Lombok earthquake: Hikers trapped on mountain after landslides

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Media captionIndonesia earthquake: ‘Massive damage’ in Lombok village

More than 200 hikers are trapped on a mountain on the Indonesian tourist island of Lombok, after a deadly earthquake triggered landslides which cut off escape routes.

Hundreds of rescue workers are now working to evacuate them from Mount Rinjani, a popular hiking destination.

The 6.4 magnitude earthquake struck early on Sunday not far from the base of the mountain.

At least 16 people have died, and more than 160 were injured in the quake.

Helicopter and search teams working on foot are searching the mountainside to locate the stranded climbers.

Who has been affected?

Thousands of homes have been damaged and hundreds have been left homeless as substantial aftershocks rocked Lombok and neighbouring Bali island.

A Malaysian tourist who was on a hiking trip to Mount Rinjani was among those killed. Another young Indonesian hiker was also killed by falling rocks.

Hikers from France, Thailand, the Netherlands and Malaysia are among those waiting to be evacuated off Mount Rinjani.

Authorities say more than 500 people, mostly foreign tourists, have already come down from the mountain but 266 are still trapped up there. Helicopters are now searching for the stranded.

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An earthquake survivor receives medical treatment at a temporary shelter in Lombok

One tour guide, named as Sukanta, described the situation of those still on the mountain.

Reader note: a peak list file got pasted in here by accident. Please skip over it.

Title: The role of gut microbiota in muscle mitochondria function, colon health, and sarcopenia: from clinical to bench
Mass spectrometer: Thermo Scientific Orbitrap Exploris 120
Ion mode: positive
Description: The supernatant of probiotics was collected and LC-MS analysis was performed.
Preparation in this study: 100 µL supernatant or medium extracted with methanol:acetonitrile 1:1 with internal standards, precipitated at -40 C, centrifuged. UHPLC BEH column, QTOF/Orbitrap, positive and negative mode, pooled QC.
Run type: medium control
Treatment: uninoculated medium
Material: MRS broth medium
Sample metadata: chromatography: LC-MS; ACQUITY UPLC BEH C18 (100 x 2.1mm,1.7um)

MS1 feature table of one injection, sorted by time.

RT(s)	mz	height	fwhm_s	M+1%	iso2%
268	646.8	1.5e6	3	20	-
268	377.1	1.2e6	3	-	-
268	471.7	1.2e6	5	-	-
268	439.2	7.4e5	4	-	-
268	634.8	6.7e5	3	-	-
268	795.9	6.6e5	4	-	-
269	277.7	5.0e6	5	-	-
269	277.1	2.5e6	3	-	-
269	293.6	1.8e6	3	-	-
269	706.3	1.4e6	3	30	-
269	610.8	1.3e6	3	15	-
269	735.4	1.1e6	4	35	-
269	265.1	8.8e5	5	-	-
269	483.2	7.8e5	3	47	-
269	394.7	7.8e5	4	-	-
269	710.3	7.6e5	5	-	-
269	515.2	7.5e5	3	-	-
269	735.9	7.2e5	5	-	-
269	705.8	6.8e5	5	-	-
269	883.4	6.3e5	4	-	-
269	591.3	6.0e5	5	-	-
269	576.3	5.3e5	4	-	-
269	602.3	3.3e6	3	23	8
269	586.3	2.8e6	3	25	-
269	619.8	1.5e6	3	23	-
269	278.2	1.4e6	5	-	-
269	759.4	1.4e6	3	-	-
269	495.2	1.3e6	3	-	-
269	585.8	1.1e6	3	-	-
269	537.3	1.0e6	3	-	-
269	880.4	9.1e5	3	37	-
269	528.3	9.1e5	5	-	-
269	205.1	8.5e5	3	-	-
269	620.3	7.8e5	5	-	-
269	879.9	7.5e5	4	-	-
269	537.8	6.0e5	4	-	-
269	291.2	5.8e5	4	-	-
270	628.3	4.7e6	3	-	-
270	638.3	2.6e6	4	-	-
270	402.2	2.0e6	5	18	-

“Some of the people [were at] the lake, because the location of the lake is in the middle…they cannot go anywhere because of landslides… They have to stay near the lake,” he said.

A group of Malaysian tourists, who have now reached safety and are due to leave Lombok by plane on Monday had earlier posted for help on Facebook.

What are conditions like on the island?

Many villagers have been left in camps as the earthquake destroyed their homes.

Dramatic footage filmed by guides on the mountain at the time of the earthquake showed huge landslides near the crater lake.

Rinjani, a volcanic mountain, draws hundreds of thousands of climbers from across the world each year, says BBC Indonesian editor Rebecca Henschke on the island. At 3,726 metres (12,224 feet) above sea level, it is the second-tallest volcano in Indonesia.

The ‘terrifying moment’

Rebecca Henschke, BBC Indonesian, Lombok

The only health centre in Sembalun at the foothills of Mount Rinjani was damaged in the earthquake, so tents have been set up to treated the injured until ambulances arrive to take them to the nearest hospital.

Indonesians are no strangers to earthquakes but the power of Sunday’s has people on edge here and each time there are aftershocks people run out into the open.

Clouds are gathering over Mount Rinjani where rescue workers are slowly bringing down the remaining hikers via alternative routes not affected by landslides.

In the tents, amongst the injured is a porter who rushed down from mountain when the earthquake struck and is being treated for dehydration.

Videos filmed by guides on mobile phones captured the terrifying moment when the quake hit with people yelling for everyone to come down.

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Image caption

Houses have been left destroyed after earthquakes in Lombok

Are earthquakes common in Indonesia?

Yes. Indonesia is prone to earthquakes because it lies on the Ring of Fire – the line of frequent quakes and volcanic eruptions that circles virtually the entire Pacific rim.

More than half of the world’s active volcanoes above sea level are part of the ring.

In 2004, a huge undersea earthquake off the coast of Aceh killed more than 160,000 people in Indonesia alone.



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